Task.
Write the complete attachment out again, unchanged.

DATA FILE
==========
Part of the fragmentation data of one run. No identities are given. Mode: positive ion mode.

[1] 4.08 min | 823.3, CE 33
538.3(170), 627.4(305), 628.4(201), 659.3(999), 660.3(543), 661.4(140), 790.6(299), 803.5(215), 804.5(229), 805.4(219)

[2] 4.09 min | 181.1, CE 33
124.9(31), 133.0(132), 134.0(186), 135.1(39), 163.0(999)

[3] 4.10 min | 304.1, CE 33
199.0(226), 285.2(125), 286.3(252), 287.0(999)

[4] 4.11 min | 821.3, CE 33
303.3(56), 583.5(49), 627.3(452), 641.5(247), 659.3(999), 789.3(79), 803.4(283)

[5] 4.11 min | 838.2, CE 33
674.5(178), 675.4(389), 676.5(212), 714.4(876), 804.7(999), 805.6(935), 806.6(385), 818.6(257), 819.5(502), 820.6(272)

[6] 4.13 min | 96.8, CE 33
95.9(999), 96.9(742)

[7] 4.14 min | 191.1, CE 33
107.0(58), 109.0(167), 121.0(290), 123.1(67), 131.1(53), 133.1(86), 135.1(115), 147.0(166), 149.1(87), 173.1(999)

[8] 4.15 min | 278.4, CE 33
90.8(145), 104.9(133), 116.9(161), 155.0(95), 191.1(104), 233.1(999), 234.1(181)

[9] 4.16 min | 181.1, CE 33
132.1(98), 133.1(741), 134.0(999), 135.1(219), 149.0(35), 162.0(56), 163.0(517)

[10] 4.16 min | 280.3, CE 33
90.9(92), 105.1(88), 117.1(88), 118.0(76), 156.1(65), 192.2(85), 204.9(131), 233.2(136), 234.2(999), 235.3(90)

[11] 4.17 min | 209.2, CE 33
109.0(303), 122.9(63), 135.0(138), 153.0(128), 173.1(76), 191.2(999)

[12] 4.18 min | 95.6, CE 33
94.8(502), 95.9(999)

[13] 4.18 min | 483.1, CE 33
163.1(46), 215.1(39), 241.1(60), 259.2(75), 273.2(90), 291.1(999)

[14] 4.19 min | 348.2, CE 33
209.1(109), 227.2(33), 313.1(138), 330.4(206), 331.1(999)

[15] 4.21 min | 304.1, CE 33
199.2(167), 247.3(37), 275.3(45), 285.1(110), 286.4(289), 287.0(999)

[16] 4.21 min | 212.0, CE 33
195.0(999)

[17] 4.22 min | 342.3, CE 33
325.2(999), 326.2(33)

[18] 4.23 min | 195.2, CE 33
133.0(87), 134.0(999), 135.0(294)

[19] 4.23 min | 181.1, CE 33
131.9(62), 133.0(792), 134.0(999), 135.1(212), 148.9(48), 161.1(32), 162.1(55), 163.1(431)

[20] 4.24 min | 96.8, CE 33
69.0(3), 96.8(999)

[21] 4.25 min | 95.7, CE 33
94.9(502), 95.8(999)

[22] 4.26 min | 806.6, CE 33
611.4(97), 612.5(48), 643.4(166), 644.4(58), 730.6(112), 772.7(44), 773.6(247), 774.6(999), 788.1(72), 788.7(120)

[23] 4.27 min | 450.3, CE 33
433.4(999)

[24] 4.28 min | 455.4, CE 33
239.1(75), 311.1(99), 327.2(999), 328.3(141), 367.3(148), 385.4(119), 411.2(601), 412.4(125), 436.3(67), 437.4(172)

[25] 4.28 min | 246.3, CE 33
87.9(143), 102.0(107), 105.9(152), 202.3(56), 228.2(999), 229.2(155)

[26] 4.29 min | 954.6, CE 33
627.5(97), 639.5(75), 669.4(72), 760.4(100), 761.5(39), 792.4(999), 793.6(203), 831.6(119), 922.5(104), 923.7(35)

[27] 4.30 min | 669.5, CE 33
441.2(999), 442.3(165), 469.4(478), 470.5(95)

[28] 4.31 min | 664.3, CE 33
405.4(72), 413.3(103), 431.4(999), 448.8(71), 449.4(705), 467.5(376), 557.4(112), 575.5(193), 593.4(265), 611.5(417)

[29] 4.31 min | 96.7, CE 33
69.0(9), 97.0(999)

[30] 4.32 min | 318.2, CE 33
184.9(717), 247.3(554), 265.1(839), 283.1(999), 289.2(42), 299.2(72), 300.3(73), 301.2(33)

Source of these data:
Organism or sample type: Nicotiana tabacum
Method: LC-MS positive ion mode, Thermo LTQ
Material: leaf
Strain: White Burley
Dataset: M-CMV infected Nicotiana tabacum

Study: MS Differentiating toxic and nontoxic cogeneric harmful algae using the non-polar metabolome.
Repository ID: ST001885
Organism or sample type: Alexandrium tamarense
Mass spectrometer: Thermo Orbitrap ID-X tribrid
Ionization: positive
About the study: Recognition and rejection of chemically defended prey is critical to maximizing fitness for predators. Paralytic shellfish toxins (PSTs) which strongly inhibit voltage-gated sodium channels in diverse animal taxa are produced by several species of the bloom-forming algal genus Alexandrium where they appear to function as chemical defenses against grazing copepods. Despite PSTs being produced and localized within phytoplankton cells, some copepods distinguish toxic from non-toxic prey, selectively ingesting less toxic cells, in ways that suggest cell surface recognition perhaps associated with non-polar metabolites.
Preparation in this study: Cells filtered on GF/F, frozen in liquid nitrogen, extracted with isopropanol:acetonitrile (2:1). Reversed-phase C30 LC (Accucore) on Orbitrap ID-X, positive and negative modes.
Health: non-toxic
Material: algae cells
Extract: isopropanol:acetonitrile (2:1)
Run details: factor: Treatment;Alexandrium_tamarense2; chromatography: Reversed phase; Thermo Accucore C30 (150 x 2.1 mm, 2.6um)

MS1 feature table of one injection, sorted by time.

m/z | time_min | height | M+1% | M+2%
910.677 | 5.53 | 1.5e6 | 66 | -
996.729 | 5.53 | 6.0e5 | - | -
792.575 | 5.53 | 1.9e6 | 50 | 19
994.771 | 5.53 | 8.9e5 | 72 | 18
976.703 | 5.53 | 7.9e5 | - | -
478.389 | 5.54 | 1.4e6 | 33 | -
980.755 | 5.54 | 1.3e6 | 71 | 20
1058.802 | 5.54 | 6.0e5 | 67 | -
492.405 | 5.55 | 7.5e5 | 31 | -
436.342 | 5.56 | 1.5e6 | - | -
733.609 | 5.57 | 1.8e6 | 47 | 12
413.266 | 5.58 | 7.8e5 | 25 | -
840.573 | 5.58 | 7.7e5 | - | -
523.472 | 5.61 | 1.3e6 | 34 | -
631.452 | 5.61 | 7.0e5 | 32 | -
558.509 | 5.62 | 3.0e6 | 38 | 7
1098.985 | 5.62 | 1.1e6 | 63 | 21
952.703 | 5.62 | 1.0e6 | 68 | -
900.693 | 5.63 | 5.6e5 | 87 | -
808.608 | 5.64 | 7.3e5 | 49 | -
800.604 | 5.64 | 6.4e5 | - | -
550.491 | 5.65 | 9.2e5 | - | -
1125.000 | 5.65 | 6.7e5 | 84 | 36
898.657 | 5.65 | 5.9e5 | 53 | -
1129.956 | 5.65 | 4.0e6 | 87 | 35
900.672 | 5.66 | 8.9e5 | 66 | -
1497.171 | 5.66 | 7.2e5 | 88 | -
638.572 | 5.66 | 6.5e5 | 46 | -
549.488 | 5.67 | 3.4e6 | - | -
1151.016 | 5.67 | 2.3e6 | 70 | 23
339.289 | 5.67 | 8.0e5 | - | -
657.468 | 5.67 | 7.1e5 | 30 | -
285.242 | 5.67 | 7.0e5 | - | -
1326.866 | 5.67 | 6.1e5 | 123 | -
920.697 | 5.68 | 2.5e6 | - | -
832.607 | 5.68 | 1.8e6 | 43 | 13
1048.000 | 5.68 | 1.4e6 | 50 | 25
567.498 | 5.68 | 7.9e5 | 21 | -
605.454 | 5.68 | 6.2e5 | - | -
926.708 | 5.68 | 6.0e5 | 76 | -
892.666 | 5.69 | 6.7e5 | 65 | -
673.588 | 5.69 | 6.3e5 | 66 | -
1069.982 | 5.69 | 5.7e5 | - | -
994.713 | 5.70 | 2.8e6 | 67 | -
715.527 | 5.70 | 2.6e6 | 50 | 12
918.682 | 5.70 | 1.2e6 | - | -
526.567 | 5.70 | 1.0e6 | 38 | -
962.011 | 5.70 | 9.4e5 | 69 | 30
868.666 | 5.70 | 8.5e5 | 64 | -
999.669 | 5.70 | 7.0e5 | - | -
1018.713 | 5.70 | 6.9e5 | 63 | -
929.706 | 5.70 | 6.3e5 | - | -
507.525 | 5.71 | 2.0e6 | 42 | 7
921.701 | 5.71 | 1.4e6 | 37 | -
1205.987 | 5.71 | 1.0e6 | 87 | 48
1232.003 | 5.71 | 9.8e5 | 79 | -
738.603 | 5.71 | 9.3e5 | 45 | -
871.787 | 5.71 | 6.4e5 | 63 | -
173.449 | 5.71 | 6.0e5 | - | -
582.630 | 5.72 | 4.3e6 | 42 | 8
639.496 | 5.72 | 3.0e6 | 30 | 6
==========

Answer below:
Part of the fragmentation data of one run. No identities are given. Mode: positive ion mode.

[1] 4.08 min | 823.3, CE 33
538.3(170), 627.4(305), 628.4(201), 659.3(999), 660.3(543), 661.4(140), 790.6(299), 803.5(215), 804.5(229), 805.4(219)

[2] 4.09 min | 181.1, CE 33
124.9(31), 133.0(132), 134.0(186), 135.1(39), 163.0(999)

[3] 4.10 min | 304.1, CE 33
199.0(226), 285.2(125), 286.3(252), 287.0(999)

[4] 4.11 min | 821.3, CE 33
303.3(56), 583.5(49), 627.3(452), 641.5(247), 659.3(999), 789.3(79), 803.4(283)

[5] 4.11 min | 838.2, CE 33
674.5(178), 675.4(389), 676.5(212), 714.4(876), 804.7(999), 805.6(935), 806.6(385), 818.6(257), 819.5(502), 820.6(272)

[6] 4.13 min | 96.8, CE 33
95.9(999), 96.9(742)

[7] 4.14 min | 191.1, CE 33
107.0(58), 109.0(167), 121.0(290), 123.1(67), 131.1(53), 133.1(86), 135.1(115), 147.0(166), 149.1(87), 173.1(999)

[8] 4.15 min | 278.4, CE 33
90.8(145), 104.9(133), 116.9(161), 155.0(95), 191.1(104), 233.1(999), 234.1(181)

[9] 4.16 min | 181.1, CE 33
132.1(98), 133.1(741), 134.0(999), 135.1(219), 149.0(35), 162.0(56), 163.0(517)

[10] 4.16 min | 280.3, CE 33
90.9(92), 105.1(88), 117.1(88), 118.0(76), 156.1(65), 192.2(85), 204.9(131), 233.2(136), 234.2(999), 235.3(90)

[11] 4.17 min | 209.2, CE 33
109.0(303), 122.9(63), 135.0(138), 153.0(128), 173.1(76), 191.2(999)

[12] 4.18 min | 95.6, CE 33
94.8(502), 95.9(999)

[13] 4.18 min | 483.1, CE 33
163.1(46), 215.1(39), 241.1(60), 259.2(75), 273.2(90), 291.1(999)

[14] 4.19 min | 348.2, CE 33
209.1(109), 227.2(33), 313.1(138), 330.4(206), 331.1(999)

[15] 4.21 min | 304.1, CE 33
199.2(167), 247.3(37), 275.3(45), 285.1(110), 286.4(289), 287.0(999)

[16] 4.21 min | 212.0, CE 33
195.0(999)

[17] 4.22 min | 342.3, CE 33
325.2(999), 326.2(33)

[18] 4.23 min | 195.2, CE 33
133.0(87), 134.0(999), 135.0(294)

[19] 4.23 min | 181.1, CE 33
131.9(62), 133.0(792), 134.0(999), 135.1(212), 148.9(48), 161.1(32), 162.1(55), 163.1(431)

[20] 4.24 min | 96.8, CE 33
69.0(3), 96.8(999)

[21] 4.25 min | 95.7, CE 33
94.9(502), 95.8(999)

[22] 4.26 min | 806.6, CE 33
611.4(97), 612.5(48), 643.4(166), 644.4(58), 730.6(112), 772.7(44), 773.6(247), 774.6(999), 788.1(72), 788.7(120)

[23] 4.27 min | 450.3, CE 33
433.4(999)

[24] 4.28 min | 455.4, CE 33
239.1(75), 311.1(99), 327.2(999), 328.3(141), 367.3(148), 385.4(119), 411.2(601), 412.4(125), 436.3(67), 437.4(172)

[25] 4.28 min | 246.3, CE 33
87.9(143), 102.0(107), 105.9(152), 202.3(56), 228.2(999), 229.2(155)

[26] 4.29 min | 954.6, CE 33
627.5(97), 639.5(75), 669.4(72), 760.4(100), 761.5(39), 792.4(999), 793.6(203), 831.6(119), 922.5(104), 923.7(35)

[27] 4.30 min | 669.5, CE 33
441.2(999), 442.3(165), 469.4(478), 470.5(95)

[28] 4.31 min | 664.3, CE 33
405.4(72), 413.3(103), 431.4(999), 448.8(71), 449.4(705), 467.5(376), 557.4(112), 575.5(193), 593.4(265), 611.5(417)

[29] 4.31 min | 96.7, CE 33
69.0(9), 97.0(999)

[30] 4.32 min | 318.2, CE 33
184.9(717), 247.3(554), 265.1(839), 283.1(999), 289.2(42), 299.2(72), 300.3(73), 301.2(33)

Source of these data:
Organism or sample type: Nicotiana tabacum
Method: LC-MS positive ion mode, Thermo LTQ
Material: leaf
Strain: White Burley
Dataset: M-CMV infected Nicotiana tabacum

Study: MS Differentiating toxic and nontoxic cogeneric harmful algae using the non-polar metabolome.
Repository ID: ST001885
Organism or sample type: Alexandrium tamarense
Mass spectrometer: Thermo Orbitrap ID-X tribrid
Ionization: positive
About the study: Recognition and rejection of chemically defended prey is critical to maximizing fitness for predators. Paralytic shellfish toxins (PSTs) which strongly inhibit voltage-gated sodium channels in diverse animal taxa are produced by several species of the bloom-forming algal genus Alexandrium where they appear to function as chemical defenses against grazing copepods. Despite PSTs being produced and localized within phytoplankton cells, some copepods distinguish toxic from non-toxic prey, selectively ingesting less toxic cells, in ways that suggest cell surface recognition perhaps associated with non-polar metabolites.
Preparation in this study: Cells filtered on GF/F, frozen in liquid nitrogen, extracted with isopropanol:acetonitrile (2:1). Reversed-phase C30 LC (Accucore) on Orbitrap ID-X, positive and negative modes.
Health: non-toxic
Material: algae cells
Extract: isopropanol:acetonitrile (2:1)
Run details: factor: Treatment;Alexandrium_tamarense2; chromatography: Reversed phase; Thermo Accucore C30 (150 x 2.1 mm, 2.6um)

MS1 feature table of one injection, sorted by time.

m/z | time_min | height | M+1% | M+2%
910.677 | 5.53 | 1.5e6 | 66 | -
996.729 | 5.53 | 6.0e5 | - | -
792.575 | 5.53 | 1.9e6 | 50 | 19
994.771 | 5.53 | 8.9e5 | 72 | 18
976.703 | 5.53 | 7.9e5 | - | -
478.389 | 5.54 | 1.4e6 | 33 | -
980.755 | 5.54 | 1.3e6 | 71 | 20
1058.802 | 5.54 | 6.0e5 | 67 | -
492.405 | 5.55 | 7.5e5 | 31 | -
436.342 | 5.56 | 1.5e6 | - | -
733.609 | 5.57 | 1.8e6 | 47 | 12
413.266 | 5.58 | 7.8e5 | 25 | -
840.573 | 5.58 | 7.7e5 | - | -
523.472 | 5.61 | 1.3e6 | 34 | -
631.452 | 5.61 | 7.0e5 | 32 | -
558.509 | 5.62 | 3.0e6 | 38 | 7
1098.985 | 5.62 | 1.1e6 | 63 | 21
952.703 | 5.62 | 1.0e6 | 68 | -
900.693 | 5.63 | 5.6e5 | 87 | -
808.608 | 5.64 | 7.3e5 | 49 | -
800.604 | 5.64 | 6.4e5 | - | -
550.491 | 5.65 | 9.2e5 | - | -
1125.000 | 5.65 | 6.7e5 | 84 | 36
898.657 | 5.65 | 5.9e5 | 53 | -
1129.956 | 5.65 | 4.0e6 | 87 | 35
900.672 | 5.66 | 8.9e5 | 66 | -
1497.171 | 5.66 | 7.2e5 | 88 | -
638.572 | 5.66 | 6.5e5 | 46 | -
549.488 | 5.67 | 3.4e6 | - | -
1151.016 | 5.67 | 2.3e6 | 70 | 23
339.289 | 5.67 | 8.0e5 | - | -
657.468 | 5.67 | 7.1e5 | 30 | -
285.242 | 5.67 | 7.0e5 | - | -
1326.866 | 5.67 | 6.1e5 | 123 | -
920.697 | 5.68 | 2.5e6 | - | -
832.607 | 5.68 | 1.8e6 | 43 | 13
1048.000 | 5.68 | 1.4e6 | 50 | 25
567.498 | 5.68 | 7.9e5 | 21 | -
605.454 | 5.68 | 6.2e5 | - | -
926.708 | 5.68 | 6.0e5 | 76 | -
892.666 | 5.69 | 6.7e5 | 65 | -
673.588 | 5.69 | 6.3e5 | 66 | -
1069.982 | 5.69 | 5.7e5 | - | -
994.713 | 5.70 | 2.8e6 | 67 | -
715.527 | 5.70 | 2.6e6 | 50 | 12
918.682 | 5.70 | 1.2e6 | - | -
526.567 | 5.70 | 1.0e6 | 38 | -
962.011 | 5.70 | 9.4e5 | 69 | 30
868.666 | 5.70 | 8.5e5 | 64 | -
999.669 | 5.70 | 7.0e5 | - | -
1018.713 | 5.70 | 6.9e5 | 63 | -
929.706 | 5.70 | 6.3e5 | - | -
507.525 | 5.71 | 2.0e6 | 42 | 7
921.701 | 5.71 | 1.4e6 | 37 | -
1205.987 | 5.71 | 1.0e6 | 87 | 48
1232.003 | 5.71 | 9.8e5 | 79 | -
738.603 | 5.71 | 9.3e5 | 45 | -
871.787 | 5.71 | 6.4e5 | 63 | -
173.449 | 5.71 | 6.0e5 | - | -
582.630 | 5.72 | 4.3e6 | 42 | 8
639.496 | 5.72 | 3.0e6 | 30 | 6